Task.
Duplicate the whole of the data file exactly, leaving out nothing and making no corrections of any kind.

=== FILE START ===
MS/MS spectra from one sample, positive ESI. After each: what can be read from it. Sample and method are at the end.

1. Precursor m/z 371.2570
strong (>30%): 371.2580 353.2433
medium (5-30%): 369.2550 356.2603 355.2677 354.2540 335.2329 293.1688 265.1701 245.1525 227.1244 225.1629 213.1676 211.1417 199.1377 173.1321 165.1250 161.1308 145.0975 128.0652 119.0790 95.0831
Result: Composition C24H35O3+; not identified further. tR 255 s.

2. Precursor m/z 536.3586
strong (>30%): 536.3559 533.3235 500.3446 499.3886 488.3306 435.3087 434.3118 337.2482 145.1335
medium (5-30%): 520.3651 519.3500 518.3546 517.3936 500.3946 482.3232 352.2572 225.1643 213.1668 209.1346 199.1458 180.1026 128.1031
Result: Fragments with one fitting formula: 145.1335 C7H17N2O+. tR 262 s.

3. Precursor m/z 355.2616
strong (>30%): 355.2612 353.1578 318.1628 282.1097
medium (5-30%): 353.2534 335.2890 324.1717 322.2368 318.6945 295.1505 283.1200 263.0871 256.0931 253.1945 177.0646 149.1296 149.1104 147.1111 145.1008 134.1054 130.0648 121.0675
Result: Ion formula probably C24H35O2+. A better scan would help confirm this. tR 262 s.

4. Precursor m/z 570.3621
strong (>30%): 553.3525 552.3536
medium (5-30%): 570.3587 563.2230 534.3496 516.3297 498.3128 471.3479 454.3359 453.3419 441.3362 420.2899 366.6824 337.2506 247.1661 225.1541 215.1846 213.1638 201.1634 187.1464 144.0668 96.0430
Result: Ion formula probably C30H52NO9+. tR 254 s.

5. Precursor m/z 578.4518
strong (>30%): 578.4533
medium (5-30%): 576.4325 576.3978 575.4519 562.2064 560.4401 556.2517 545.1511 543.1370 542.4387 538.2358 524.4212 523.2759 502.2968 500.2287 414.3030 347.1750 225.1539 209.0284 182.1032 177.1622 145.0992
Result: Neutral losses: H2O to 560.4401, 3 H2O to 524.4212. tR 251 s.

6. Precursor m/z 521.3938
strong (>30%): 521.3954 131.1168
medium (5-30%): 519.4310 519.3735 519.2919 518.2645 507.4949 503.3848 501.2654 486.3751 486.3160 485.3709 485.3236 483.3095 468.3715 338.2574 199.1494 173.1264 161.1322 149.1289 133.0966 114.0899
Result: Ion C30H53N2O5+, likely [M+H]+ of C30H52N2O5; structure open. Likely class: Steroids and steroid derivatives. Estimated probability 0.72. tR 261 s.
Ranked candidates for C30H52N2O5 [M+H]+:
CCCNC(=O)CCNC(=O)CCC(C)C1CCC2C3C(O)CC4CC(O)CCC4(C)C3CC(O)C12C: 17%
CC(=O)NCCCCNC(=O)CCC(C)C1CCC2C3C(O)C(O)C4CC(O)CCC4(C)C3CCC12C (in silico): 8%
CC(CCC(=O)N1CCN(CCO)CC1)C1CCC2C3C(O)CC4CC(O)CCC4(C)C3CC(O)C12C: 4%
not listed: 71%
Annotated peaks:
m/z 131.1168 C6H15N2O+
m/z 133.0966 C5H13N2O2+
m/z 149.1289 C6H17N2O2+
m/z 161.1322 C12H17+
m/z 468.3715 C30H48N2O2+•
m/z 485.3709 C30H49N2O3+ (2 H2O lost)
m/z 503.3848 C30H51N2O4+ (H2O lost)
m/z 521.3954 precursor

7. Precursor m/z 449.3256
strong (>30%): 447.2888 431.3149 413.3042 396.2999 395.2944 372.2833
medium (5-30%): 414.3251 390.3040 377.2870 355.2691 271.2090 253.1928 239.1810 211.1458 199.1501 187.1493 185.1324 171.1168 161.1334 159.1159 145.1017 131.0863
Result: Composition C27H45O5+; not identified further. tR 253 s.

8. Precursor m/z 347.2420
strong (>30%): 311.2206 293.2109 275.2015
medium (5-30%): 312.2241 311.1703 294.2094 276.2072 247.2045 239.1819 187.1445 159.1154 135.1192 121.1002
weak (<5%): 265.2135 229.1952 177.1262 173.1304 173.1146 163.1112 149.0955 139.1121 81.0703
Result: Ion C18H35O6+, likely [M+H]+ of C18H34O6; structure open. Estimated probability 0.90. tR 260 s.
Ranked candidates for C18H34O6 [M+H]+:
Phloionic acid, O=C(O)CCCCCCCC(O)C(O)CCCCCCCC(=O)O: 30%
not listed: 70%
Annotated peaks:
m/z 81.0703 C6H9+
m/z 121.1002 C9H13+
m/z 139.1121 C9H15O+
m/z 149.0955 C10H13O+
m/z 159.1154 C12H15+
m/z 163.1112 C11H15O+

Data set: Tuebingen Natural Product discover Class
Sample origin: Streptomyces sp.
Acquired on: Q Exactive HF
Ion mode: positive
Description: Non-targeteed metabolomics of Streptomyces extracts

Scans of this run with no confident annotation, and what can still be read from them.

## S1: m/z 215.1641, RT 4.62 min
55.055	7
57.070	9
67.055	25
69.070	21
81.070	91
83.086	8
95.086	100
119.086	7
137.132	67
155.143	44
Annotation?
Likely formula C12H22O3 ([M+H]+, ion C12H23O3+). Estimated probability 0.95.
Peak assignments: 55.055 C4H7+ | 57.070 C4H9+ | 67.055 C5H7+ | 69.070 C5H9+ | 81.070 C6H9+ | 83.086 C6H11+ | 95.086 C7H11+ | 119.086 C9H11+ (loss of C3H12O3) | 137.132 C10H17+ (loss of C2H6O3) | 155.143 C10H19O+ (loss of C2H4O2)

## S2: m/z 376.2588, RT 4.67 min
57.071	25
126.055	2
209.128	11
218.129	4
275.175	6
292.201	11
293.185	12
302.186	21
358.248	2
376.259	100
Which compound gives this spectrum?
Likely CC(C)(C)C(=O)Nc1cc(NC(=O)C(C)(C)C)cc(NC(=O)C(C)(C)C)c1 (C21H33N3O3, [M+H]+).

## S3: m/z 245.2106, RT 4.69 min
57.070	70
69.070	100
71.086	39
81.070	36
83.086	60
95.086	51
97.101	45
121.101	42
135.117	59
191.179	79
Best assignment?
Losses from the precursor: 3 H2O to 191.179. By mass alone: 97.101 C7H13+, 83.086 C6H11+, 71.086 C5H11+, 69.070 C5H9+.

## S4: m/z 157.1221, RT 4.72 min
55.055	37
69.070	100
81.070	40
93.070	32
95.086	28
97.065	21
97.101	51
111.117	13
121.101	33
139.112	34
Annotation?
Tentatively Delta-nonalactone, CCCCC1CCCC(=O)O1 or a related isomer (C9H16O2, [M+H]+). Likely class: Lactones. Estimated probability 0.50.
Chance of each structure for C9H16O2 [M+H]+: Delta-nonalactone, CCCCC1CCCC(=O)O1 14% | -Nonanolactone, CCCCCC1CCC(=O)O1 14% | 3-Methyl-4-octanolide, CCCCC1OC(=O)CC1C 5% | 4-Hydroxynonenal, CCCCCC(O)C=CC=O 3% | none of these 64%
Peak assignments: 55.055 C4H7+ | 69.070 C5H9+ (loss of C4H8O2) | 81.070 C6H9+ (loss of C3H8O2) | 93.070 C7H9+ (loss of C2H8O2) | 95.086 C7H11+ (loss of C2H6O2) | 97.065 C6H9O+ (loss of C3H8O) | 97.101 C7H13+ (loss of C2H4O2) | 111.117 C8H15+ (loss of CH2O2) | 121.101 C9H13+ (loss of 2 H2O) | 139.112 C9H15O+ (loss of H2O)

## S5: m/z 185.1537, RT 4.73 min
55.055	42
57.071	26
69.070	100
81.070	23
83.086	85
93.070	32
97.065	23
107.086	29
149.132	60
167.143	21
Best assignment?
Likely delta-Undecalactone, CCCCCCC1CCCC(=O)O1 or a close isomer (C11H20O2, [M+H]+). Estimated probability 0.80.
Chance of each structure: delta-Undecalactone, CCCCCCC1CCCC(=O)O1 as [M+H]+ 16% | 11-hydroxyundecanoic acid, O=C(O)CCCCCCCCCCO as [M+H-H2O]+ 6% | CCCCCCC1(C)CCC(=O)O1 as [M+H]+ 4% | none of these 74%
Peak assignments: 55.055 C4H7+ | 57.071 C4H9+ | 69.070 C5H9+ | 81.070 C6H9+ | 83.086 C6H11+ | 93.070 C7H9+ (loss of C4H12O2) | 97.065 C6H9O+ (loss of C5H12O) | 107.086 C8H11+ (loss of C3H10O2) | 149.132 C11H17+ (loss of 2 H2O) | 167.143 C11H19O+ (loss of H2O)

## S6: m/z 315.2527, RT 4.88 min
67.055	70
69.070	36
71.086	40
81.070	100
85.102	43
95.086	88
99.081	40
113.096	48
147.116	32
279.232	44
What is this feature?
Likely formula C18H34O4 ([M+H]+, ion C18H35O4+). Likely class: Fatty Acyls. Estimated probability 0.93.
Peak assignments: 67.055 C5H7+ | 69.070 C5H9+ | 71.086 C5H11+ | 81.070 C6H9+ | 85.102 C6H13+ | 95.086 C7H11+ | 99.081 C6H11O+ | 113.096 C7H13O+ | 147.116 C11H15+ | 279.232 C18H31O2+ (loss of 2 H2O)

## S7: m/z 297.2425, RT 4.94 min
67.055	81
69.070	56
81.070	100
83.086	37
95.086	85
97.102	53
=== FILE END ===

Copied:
MS/MS spectra from one sample, positive ESI. After each: what can be read from it. Sample and method are at the end.

1. Precursor m/z 371.2570
strong (>30%): 371.2580 353.2433
medium (5-30%): 369.2550 356.2603 355.2677 354.2540 335.2329 293.1688 265.1701 245.1525 227.1244 225.1629 213.1676 211.1417 199.1377 173.1321 165.1250 161.1308 145.0975 128.0652 119.0790 95.0831
Result: Composition C24H35O3+; not identified further. tR 255 s.

2. Precursor m/z 536.3586
strong (>30%): 536.3559 533.3235 500.3446 499.3886 488.3306 435.3087 434.3118 337.2482 145.1335
medium (5-30%): 520.3651 519.3500 518.3546 517.3936 500.3946 482.3232 352.2572 225.1643 213.1668 209.1346 199.1458 180.1026 128.1031
Result: Fragments with one fitting formula: 145.1335 C7H17N2O+. tR 262 s.

3. Precursor m/z 355.2616
strong (>30%): 355.2612 353.1578 318.1628 282.1097
medium (5-30%): 353.2534 335.2890 324.1717 322.2368 318.6945 295.1505 283.1200 263.0871 256.0931 253.1945 177.0646 149.1296 149.1104 147.1111 145.1008 134.1054 130.0648 121.0675
Result: Ion formula probably C24H35O2+. A better scan would help confirm this. tR 262 s.

4. Precursor m/z 570.3621
strong (>30%): 553.3525 552.3536
medium (5-30%): 570.3587 563.2230 534.3496 516.3297 498.3128 471.3479 454.3359 453.3419 441.3362 420.2899 366.6824 337.2506 247.1661 225.1541 215.1846 213.1638 201.1634 187.1464 144.0668 96.0430
Result: Ion formula probably C30H52NO9+. tR 254 s.

5. Precursor m/z 578.4518
strong (>30%): 578.4533
medium (5-30%): 576.4325 576.3978 575.4519 562.2064 560.4401 556.2517 545.1511 543.1370 542.4387 538.2358 524.4212 523.2759 502.2968 500.2287 414.3030 347.1750 225.1539 209.0284 182.1032 177.1622 145.0992
Result: Neutral losses: H2O to 560.4401, 3 H2O to 524.4212. tR 251 s.

6. Precursor m/z 521.3938
strong (>30%): 521.3954 131.1168
medium (5-30%): 519.4310 519.3735 519.2919 518.2645 507.4949 503.3848 501.2654 486.3751 486.3160 485.3709 485.3236 483.3095 468.3715 338.2574 199.1494 173.1264 161.1322 149.1289 133.0966 114.0899
Result: Ion C30H53N2O5+, likely [M+H]+ of C30H52N2O5; structure open. Likely class: Steroids and steroid derivatives. Estimated probability 0.72. tR 261 s.
Ranked candidates for C30H52N2O5 [M+H]+:
CCCNC(=O)CCNC(=O)CCC(C)C1CCC2C3C(O)CC4CC(O)CCC4(C)C3CC(O)C12C: 17%
CC(=O)NCCCCNC(=O)CCC(C)C1CCC2C3C(O)C(O)C4CC(O)CCC4(C)C3CCC12C (in silico): 8%
CC(CCC(=O)N1CCN(CCO)CC1)C1CCC2C3C(O)CC4CC(O)CCC4(C)C3CC(O)C12C: 4%
not listed: 71%
Annotated peaks:
m/z 131.1168 C6H15N2O+
m/z 133.0966 C5H13N2O2+
m/z 149.1289 C6H17N2O2+
m/z 161.1322 C12H17+
m/z 468.3715 C30H48N2O2+•
m/z 485.3709 C30H49N2O3+ (2 H2O lost)
m/z 503.3848 C30H51N2O4+ (H2O lost)
m/z 521.3954 precursor

7. Precursor m/z 449.3256
strong (>30%): 447.2888 431.3149 413.3042 396.2999 395.2944 372.2833
medium (5-30%): 414.3251 390.3040 377.2870 355.2691 271.2090 253.1928 239.1810 211.1458 199.1501 187.1493 185.1324 171.1168 161.1334 159.1159 145.1017 131.0863
Result: Composition C27H45O5+; not identified further. tR 253 s.

8. Precursor m/z 347.2420
strong (>30%): 311.2206 293.2109 275.2015
medium (5-30%): 312.2241 311.1703 294.2094 276.2072 247.2045 239.1819 187.1445 159.1154 135.1192 121.1002
weak (<5%): 265.2135 229.1952 177.1262 173.1304 173.1146 163.1112 149.0955 139.1121 81.0703
Result: Ion C18H35O6+, likely [M+H]+ of C18H34O6; structure open. Estimated probability 0.90. tR 260 s.
Ranked candidates for C18H34O6 [M+H]+:
Phloionic acid, O=C(O)CCCCCCCC(O)C(O)CCCCCCCC(=O)O: 30%
not listed: 70%
Annotated peaks:
m/z 81.0703 C6H9+
m/z 121.1002 C9H13+
m/z 139.1121 C9H15O+
m/z 149.0955 C10H13O+
m/z 159.1154 C12H15+
m/z 163.1112 C11H15O+

Data set: Tuebingen Natural Product discover Class
Sample origin: Streptomyces sp.
Acquired on: Q Exactive HF
Ion mode: positive
Description: Non-targeteed metabolomics of Streptomyces extracts

Scans of this run with no confident annotation, and what can still be read from them.

## S1: m/z 215.1641, RT 4.62 min
55.055	7
57.070	9
67.055	25
69.070	21
81.070	91
83.086	8
95.086	100
119.086	7
137.132	67
155.143	44
Annotation?
Likely formula C12H22O3 ([M+H]+, ion C12H23O3+). Estimated probability 0.95.
Peak assignments: 55.055 C4H7+ | 57.070 C4H9+ | 67.055 C5H7+ | 69.070 C5H9+ | 81.070 C6H9+ | 83.086 C6H11+ | 95.086 C7H11+ | 119.086 C9H11+ (loss of C3H12O3) | 137.132 C10H17+ (loss of C2H6O3) | 155.143 C10H19O+ (loss of C2H4O2)

## S2: m/z 376.2588, RT 4.67 min
57.071	25
126.055	2
209.128	11
218.129	4
275.175	6
292.201	11
293.185	12
302.186	21
358.248	2
376.259	100
Which compound gives this spectrum?
Likely CC(C)(C)C(=O)Nc1cc(NC(=O)C(C)(C)C)cc(NC(=O)C(C)(C)C)c1 (C21H33N3O3, [M+H]+).

## S3: m/z 245.2106, RT 4.69 min
57.070	70
69.070	100
71.086	39
81.070	36
83.086	60
95.086	51
97.101	45
121.101	42
135.117	59
191.179	79
Best assignment?
Losses from the precursor: 3 H2O to 191.179. By mass alone: 97.101 C7H13+, 83.086 C6H11+, 71.086 C5H11+, 69.070 C5H9+.

## S4: m/z 157.1221, RT 4.72 min
55.055	37
69.070	100
81.070	40
93.070	32
95.086	28
97.065	21
97.101	51
111.117	13
121.101	33
139.112	34
Annotation?
Tentatively Delta-nonalactone, CCCCC1CCCC(=O)O1 or a related isomer (C9H16O2, [M+H]+). Likely class: Lactones. Estimated probability 0.50.
Chance of each structure for C9H16O2 [M+H]+: Delta-nonalactone, CCCCC1CCCC(=O)O1 14% | -Nonanolactone, CCCCCC1CCC(=O)O1 14% | 3-Methyl-4-octanolide, CCCCC1OC(=O)CC1C 5% | 4-Hydroxynonenal, CCCCCC(O)C=CC=O 3% | none of these 64%
Peak assignments: 55.055 C4H7+ | 69.070 C5H9+ (loss of C4H8O2) | 81.070 C6H9+ (loss of C3H8O2) | 93.070 C7H9+ (loss of C2H8O2) | 95.086 C7H11+ (loss of C2H6O2) | 97.065 C6H9O+ (loss of C3H8O) | 97.101 C7H13+ (loss of C2H4O2) | 111.117 C8H15+ (loss of CH2O2) | 121.101 C9H13+ (loss of 2 H2O) | 139.112 C9H15O+ (loss of H2O)

## S5: m/z 185.1537, RT 4.73 min
55.055	42
57.071	26
69.070	100
81.070	23
83.086	85
93.070	32
97.065	23
107.086	29
149.132	60
167.143	21
Best assignment?
Likely delta-Undecalactone, CCCCCCC1CCCC(=O)O1 or a close isomer (C11H20O2, [M+H]+). Estimated probability 0.80.
Chance of each structure: delta-Undecalactone, CCCCCCC1CCCC(=O)O1 as [M+H]+ 16% | 11-hydroxyundecanoic acid, O=C(O)CCCCCCCCCCO as [M+H-H2O]+ 6% | CCCCCCC1(C)CCC(=O)O1 as [M+H]+ 4% | none of these 74%
Peak assignments: 55.055 C4H7+ | 57.071 C4H9+ | 69.070 C5H9+ | 81.070 C6H9+ | 83.086 C6H11+ | 93.070 C7H9+ (loss of C4H12O2) | 97.065 C6H9O+ (loss of C5H12O) | 107.086 C8H11+ (loss of C3H10O2) | 149.132 C11H17+ (loss of 2 H2O) | 167.143 C11H19O+ (loss of H2O)

## S6: m/z 315.2527, RT 4.88 min
67.055	70
69.070	36
71.086	40
81.070	100
85.102	43
95.086	88
99.081	40
113.096	48
147.116	32
279.232	44
What is this feature?
Likely formula C18H34O4 ([M+H]+, ion C18H35O4+). Likely class: Fatty Acyls. Estimated probability 0.93.
Peak assignments: 67.055 C5H7+ | 69.070 C5H9+ | 71.086 C5H11+ | 81.070 C6H9+ | 85.102 C6H13+ | 95.086 C7H11+ | 99.081 C6H11O+ | 113.096 C7H13O+ | 147.116 C11H15+ | 279.232 C18H31O2+ (loss of 2 H2O)

## S7: m/z 297.2425, RT 4.94 min
67.055	81
69.070	56
81.070	100
83.086	37
95.086	85
97.102	53